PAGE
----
Moving in and out of different game situations in any sport is difficult. So, since your friendly neighbourhood blogger has extensive experience with hockey (and since he’s counting on the fact you do as well), let’s use hockey as a point of comparison.
In hockey you can face the following in-game situations: 5on5 play, powerplays, penalty kills and even penalty shots during the regular flow of play.
Competing in singles play vs. doubles in tennis involves the same types of adjustment - conversely, there are similarities we can draw.
However, once you step on the court, being alone or having a teammate by your side makes all the difference in the world. Thinking of getting into the other side of tennis? Here’s four elements you need to understand first.
1on1 competition is a physically tougher situation as opposed to doubles play. There’s more court to cover (twice as much, in fact, as doubles play), meaning there’s more reliance on strength and stamina. After multiple singles matches in a week you’ll begin to discover muscles you never knew you had.
And mistakes? Well, making a mistake will cost you in singles play. The goal in singles tennis is to overpower your opponent. When mistakes creep into your match it’s difficult to overcome them on your own.
The Good: here’s no greater feeling in sports than beating an opponent and knowing you don’t have to spread the praise around.
The Bad: Most tennis players have had experience with team sports at one point or another in their lives. Well, committing to singles tennis means you’re committing to yourself. There’s no teammates and no coaches. If you screw up, there’s no one else to blame.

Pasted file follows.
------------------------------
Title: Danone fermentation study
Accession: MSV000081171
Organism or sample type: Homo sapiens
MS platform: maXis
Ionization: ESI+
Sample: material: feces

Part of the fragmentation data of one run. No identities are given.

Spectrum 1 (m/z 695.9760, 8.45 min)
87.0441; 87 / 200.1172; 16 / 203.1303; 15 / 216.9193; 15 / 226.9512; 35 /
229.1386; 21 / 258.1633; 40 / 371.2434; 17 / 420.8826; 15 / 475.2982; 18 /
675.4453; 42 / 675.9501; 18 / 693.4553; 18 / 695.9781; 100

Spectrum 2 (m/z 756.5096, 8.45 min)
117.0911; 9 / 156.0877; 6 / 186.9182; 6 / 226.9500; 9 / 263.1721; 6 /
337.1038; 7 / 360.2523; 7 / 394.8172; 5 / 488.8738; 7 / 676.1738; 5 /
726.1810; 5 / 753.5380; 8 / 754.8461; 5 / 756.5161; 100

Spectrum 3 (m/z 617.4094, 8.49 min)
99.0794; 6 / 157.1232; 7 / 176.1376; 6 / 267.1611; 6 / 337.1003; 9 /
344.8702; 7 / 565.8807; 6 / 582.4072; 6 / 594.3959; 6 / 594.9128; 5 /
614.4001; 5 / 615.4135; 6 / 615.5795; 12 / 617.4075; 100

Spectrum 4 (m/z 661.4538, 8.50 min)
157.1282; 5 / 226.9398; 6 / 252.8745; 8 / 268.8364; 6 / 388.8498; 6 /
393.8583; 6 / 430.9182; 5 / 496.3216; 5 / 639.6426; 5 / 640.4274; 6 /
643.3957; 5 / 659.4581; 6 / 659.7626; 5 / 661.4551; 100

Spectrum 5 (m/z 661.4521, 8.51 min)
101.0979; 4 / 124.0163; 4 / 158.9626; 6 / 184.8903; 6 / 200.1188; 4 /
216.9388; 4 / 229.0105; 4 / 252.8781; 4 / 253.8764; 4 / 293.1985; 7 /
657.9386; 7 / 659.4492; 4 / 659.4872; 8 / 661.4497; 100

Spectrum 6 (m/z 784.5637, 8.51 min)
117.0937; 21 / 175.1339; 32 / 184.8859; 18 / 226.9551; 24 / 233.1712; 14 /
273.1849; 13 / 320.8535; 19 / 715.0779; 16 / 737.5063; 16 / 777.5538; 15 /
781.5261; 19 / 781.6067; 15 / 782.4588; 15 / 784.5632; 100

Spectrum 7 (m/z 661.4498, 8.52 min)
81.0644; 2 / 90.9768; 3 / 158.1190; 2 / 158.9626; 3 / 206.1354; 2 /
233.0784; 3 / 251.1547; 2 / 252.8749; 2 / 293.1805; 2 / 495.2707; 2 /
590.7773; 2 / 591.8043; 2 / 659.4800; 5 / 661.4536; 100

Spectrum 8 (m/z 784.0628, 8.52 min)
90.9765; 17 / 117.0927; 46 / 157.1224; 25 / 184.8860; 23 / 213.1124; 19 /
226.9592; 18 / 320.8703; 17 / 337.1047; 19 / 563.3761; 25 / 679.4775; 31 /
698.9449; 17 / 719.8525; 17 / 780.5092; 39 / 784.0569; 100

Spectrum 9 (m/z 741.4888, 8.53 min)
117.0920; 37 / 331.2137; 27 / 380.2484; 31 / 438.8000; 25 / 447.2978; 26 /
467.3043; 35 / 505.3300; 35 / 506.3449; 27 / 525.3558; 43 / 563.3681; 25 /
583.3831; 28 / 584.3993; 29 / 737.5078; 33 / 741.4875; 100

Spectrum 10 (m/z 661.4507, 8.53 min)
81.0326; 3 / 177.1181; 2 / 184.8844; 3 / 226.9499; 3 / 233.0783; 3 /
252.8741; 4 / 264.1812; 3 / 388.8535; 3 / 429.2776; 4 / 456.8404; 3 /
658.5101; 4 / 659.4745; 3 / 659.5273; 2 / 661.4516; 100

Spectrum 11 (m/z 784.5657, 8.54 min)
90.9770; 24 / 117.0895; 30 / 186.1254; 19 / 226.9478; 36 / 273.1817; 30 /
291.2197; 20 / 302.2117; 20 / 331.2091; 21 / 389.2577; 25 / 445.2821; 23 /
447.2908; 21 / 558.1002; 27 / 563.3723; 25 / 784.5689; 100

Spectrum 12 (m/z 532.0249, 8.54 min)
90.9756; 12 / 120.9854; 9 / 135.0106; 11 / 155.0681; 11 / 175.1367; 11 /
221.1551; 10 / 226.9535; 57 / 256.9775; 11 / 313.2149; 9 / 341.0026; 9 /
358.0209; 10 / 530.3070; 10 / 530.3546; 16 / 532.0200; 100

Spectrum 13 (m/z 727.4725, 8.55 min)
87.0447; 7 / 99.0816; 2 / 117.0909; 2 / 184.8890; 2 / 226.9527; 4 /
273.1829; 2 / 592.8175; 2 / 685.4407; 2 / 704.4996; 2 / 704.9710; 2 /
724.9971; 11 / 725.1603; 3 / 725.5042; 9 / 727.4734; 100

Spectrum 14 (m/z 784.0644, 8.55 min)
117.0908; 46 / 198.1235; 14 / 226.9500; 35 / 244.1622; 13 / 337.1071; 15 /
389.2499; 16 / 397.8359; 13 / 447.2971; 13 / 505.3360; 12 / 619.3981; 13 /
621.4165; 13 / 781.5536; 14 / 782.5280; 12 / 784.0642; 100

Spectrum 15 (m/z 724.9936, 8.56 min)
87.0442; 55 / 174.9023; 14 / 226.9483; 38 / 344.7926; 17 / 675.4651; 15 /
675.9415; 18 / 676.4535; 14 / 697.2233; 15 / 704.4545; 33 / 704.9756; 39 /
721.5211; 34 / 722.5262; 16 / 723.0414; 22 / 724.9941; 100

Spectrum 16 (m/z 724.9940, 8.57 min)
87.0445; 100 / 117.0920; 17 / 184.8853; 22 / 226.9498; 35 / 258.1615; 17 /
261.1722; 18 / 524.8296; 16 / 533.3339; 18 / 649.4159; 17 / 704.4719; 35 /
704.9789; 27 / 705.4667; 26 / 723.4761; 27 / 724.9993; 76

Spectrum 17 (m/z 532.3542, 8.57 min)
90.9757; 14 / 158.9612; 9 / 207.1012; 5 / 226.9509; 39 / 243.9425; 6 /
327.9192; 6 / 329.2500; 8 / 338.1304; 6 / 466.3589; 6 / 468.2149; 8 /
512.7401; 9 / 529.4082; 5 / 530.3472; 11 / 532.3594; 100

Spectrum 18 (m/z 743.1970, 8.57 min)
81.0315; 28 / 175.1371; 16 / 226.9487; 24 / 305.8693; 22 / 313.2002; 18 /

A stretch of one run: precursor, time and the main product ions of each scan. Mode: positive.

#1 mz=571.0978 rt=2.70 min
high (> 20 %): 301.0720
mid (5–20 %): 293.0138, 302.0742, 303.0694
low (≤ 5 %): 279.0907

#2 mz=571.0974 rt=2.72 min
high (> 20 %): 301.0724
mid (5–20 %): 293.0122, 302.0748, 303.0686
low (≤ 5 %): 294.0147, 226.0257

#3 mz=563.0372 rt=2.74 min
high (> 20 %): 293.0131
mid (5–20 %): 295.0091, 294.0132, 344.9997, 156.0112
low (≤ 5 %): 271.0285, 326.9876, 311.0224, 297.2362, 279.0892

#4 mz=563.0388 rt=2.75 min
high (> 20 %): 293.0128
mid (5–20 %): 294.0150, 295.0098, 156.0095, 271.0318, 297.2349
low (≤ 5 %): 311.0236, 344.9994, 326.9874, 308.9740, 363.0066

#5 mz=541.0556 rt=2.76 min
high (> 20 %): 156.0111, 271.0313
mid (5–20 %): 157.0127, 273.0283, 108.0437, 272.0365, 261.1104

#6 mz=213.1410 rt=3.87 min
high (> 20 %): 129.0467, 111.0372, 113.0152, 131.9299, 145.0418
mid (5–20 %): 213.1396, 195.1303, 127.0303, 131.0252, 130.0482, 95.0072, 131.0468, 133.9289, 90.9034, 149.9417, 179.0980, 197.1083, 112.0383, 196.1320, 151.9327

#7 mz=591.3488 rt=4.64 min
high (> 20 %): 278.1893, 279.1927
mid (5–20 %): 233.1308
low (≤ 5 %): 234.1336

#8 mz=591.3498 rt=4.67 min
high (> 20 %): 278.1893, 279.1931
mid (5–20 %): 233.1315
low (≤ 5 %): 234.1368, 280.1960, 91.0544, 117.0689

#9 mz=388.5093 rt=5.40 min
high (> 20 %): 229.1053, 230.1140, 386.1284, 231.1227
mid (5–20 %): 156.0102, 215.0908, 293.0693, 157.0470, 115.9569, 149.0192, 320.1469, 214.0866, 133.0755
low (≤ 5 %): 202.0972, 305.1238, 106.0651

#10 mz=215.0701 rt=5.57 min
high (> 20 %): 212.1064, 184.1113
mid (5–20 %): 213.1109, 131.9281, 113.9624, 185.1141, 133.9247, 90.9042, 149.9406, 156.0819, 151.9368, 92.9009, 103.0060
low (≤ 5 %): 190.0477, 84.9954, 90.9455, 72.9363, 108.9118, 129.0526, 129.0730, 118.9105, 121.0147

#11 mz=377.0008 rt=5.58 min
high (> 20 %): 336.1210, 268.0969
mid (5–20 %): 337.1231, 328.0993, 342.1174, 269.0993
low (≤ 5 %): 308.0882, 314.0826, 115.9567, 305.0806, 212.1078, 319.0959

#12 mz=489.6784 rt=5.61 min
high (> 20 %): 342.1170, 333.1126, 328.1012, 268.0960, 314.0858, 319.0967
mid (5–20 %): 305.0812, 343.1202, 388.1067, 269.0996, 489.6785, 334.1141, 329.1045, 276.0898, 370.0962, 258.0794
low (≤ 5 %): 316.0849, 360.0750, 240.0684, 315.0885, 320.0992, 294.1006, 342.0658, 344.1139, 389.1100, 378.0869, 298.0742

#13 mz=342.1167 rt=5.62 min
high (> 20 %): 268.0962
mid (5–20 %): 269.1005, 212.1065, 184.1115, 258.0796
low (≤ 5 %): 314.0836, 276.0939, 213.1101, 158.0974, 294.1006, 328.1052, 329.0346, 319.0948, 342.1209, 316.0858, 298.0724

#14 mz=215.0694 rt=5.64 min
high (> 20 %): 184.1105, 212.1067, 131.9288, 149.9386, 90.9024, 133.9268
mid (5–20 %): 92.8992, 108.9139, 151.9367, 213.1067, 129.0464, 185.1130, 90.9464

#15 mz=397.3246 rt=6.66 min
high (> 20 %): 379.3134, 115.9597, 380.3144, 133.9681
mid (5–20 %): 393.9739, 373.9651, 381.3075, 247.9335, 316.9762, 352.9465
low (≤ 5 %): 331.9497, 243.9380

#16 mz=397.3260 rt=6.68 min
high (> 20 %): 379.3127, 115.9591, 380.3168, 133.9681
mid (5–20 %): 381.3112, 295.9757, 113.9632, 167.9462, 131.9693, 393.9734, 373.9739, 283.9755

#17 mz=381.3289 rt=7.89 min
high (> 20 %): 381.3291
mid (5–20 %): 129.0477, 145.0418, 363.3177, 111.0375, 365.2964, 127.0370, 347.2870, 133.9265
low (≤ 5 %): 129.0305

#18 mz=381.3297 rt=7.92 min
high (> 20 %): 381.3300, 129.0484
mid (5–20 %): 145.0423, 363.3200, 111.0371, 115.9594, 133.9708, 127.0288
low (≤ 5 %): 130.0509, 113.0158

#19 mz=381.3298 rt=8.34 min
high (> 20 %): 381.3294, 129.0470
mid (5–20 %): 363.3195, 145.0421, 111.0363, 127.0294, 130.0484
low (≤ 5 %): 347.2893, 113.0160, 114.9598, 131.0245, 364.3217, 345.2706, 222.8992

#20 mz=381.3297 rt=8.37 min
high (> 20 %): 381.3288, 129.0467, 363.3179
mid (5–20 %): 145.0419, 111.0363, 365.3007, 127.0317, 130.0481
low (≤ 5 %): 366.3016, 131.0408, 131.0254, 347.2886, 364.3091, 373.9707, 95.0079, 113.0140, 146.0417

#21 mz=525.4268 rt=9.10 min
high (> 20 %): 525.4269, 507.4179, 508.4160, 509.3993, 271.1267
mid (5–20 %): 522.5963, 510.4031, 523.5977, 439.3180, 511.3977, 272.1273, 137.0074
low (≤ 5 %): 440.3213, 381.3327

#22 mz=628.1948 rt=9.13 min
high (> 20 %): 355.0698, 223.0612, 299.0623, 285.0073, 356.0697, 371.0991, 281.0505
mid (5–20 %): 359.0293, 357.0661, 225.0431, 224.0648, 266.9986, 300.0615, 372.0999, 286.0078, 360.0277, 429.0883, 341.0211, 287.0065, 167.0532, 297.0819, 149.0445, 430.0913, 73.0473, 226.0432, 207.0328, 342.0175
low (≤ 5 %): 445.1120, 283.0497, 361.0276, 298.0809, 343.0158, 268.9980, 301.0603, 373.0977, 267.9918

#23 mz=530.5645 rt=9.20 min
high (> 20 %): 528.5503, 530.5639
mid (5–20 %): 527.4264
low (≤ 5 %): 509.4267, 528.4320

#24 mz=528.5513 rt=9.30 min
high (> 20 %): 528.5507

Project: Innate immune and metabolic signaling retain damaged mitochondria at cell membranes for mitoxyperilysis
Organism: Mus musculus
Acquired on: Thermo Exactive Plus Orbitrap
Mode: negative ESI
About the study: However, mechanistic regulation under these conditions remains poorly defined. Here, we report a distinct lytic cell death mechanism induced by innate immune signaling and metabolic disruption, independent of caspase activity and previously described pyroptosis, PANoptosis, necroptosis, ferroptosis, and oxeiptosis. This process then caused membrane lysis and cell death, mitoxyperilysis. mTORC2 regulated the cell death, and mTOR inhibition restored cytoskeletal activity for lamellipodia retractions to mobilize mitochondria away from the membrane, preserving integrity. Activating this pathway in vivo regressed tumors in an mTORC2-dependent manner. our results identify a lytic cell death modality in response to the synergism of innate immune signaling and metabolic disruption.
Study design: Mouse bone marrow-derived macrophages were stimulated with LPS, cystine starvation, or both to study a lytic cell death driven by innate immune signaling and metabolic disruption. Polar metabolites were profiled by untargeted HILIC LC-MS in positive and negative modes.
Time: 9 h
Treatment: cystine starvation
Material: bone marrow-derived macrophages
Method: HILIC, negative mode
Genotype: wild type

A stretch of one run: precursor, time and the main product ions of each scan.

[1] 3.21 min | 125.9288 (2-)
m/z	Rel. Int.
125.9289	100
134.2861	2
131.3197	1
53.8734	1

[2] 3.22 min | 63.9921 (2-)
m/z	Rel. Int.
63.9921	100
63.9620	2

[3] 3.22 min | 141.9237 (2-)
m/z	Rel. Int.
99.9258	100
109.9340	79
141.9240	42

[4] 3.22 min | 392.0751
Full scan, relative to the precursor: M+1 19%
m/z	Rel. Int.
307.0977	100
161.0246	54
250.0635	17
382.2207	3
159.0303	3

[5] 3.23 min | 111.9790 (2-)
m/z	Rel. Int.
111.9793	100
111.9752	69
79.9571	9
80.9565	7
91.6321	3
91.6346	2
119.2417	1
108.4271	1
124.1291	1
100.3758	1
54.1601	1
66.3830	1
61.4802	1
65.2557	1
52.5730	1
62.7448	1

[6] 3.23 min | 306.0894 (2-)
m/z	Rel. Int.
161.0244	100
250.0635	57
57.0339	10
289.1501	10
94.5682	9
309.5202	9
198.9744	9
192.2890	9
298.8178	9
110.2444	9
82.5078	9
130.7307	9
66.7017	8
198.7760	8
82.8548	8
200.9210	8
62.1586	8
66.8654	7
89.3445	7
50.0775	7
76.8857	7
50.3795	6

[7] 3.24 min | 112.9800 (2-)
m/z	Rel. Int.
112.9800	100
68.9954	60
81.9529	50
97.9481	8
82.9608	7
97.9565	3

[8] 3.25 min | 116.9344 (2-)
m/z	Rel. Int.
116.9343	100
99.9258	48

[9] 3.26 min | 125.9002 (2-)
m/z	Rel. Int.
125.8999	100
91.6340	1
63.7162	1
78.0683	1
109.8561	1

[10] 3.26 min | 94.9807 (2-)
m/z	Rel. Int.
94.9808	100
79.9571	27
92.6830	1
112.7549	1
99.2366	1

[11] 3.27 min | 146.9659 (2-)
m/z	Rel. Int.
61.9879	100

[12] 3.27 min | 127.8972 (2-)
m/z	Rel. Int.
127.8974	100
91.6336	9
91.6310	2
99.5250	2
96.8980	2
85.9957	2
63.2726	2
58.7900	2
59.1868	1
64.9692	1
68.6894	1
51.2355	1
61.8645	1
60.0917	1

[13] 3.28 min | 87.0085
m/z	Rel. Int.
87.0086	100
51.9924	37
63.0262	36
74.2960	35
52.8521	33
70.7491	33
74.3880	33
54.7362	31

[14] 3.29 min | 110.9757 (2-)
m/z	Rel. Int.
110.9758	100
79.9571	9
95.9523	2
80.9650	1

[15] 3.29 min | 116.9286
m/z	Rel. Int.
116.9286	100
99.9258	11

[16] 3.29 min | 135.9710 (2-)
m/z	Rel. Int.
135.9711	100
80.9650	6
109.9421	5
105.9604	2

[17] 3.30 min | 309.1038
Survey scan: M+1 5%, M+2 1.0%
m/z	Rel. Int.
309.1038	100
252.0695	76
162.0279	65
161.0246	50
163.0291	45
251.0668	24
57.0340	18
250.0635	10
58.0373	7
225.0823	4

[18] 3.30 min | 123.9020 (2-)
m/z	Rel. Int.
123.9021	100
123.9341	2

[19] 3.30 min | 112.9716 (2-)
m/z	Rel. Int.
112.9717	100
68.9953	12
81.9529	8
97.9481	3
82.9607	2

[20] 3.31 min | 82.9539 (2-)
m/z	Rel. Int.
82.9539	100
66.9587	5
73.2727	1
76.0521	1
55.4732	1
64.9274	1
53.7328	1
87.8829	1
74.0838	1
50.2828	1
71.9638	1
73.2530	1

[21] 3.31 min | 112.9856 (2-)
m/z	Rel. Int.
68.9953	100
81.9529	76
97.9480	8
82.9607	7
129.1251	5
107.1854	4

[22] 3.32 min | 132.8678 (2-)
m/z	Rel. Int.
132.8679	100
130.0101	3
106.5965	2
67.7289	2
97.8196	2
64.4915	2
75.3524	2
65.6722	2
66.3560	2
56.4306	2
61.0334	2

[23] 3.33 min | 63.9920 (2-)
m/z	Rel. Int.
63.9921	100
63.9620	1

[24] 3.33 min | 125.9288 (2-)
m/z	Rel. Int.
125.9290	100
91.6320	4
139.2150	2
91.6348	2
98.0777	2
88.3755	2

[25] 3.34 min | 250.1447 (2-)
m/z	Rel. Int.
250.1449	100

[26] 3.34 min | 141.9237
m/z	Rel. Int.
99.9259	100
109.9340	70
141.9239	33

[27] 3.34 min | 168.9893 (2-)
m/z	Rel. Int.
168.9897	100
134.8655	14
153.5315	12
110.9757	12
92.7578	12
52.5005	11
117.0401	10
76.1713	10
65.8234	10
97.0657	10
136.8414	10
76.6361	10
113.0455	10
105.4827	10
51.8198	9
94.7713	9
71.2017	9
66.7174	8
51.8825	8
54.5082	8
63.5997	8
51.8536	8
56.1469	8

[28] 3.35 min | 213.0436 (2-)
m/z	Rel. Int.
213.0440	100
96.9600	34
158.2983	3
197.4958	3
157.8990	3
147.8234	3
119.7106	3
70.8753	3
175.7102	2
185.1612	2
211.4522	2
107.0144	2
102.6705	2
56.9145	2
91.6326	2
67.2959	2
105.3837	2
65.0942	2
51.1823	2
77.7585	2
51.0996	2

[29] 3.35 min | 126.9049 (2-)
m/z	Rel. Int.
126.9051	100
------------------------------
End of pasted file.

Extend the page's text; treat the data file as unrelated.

The Ugly: Singles tennis beats people down. Losing to people you know and have to see on a regular basis can push tennis players over the edge, forcing them to quit or worse: complain to their spouses.
While singles tennis is more about physical endurance and prowess, victorious doubles teams rely on strategy to beat their opponents. Since there are double the people, it’s more important to attack mentally rather than simply hitting the ball over the net aimlessly.
Errors win matches in doubles play - the game action is all relative and depends on the mistakes made by each side. Faulting on serves or allowing the opponent extra rally time results in momentum, and momentum can decide matches. Doubles makes use of cruel strategies such as lobbing balls into tough-to-retrieve areas against immobile opponents. In short, the best doubles players use their mobility to their advantage while exposing the cracks in the other team.
What situation sounds like more fun for you? Recreational tennis players just want to have fun, right? Well, it depends on your goals for the game.
If you answered yes to any of these questions, then doubles tennis is for you.
Singles tennis can be fun. Doubles tennis can be fun. It’s remarkable how much your built-in competitive system will play a part in your enjoyment of the game, regardless of the situation.
So take a good look at yourself in the mirror and don’t let anyone down.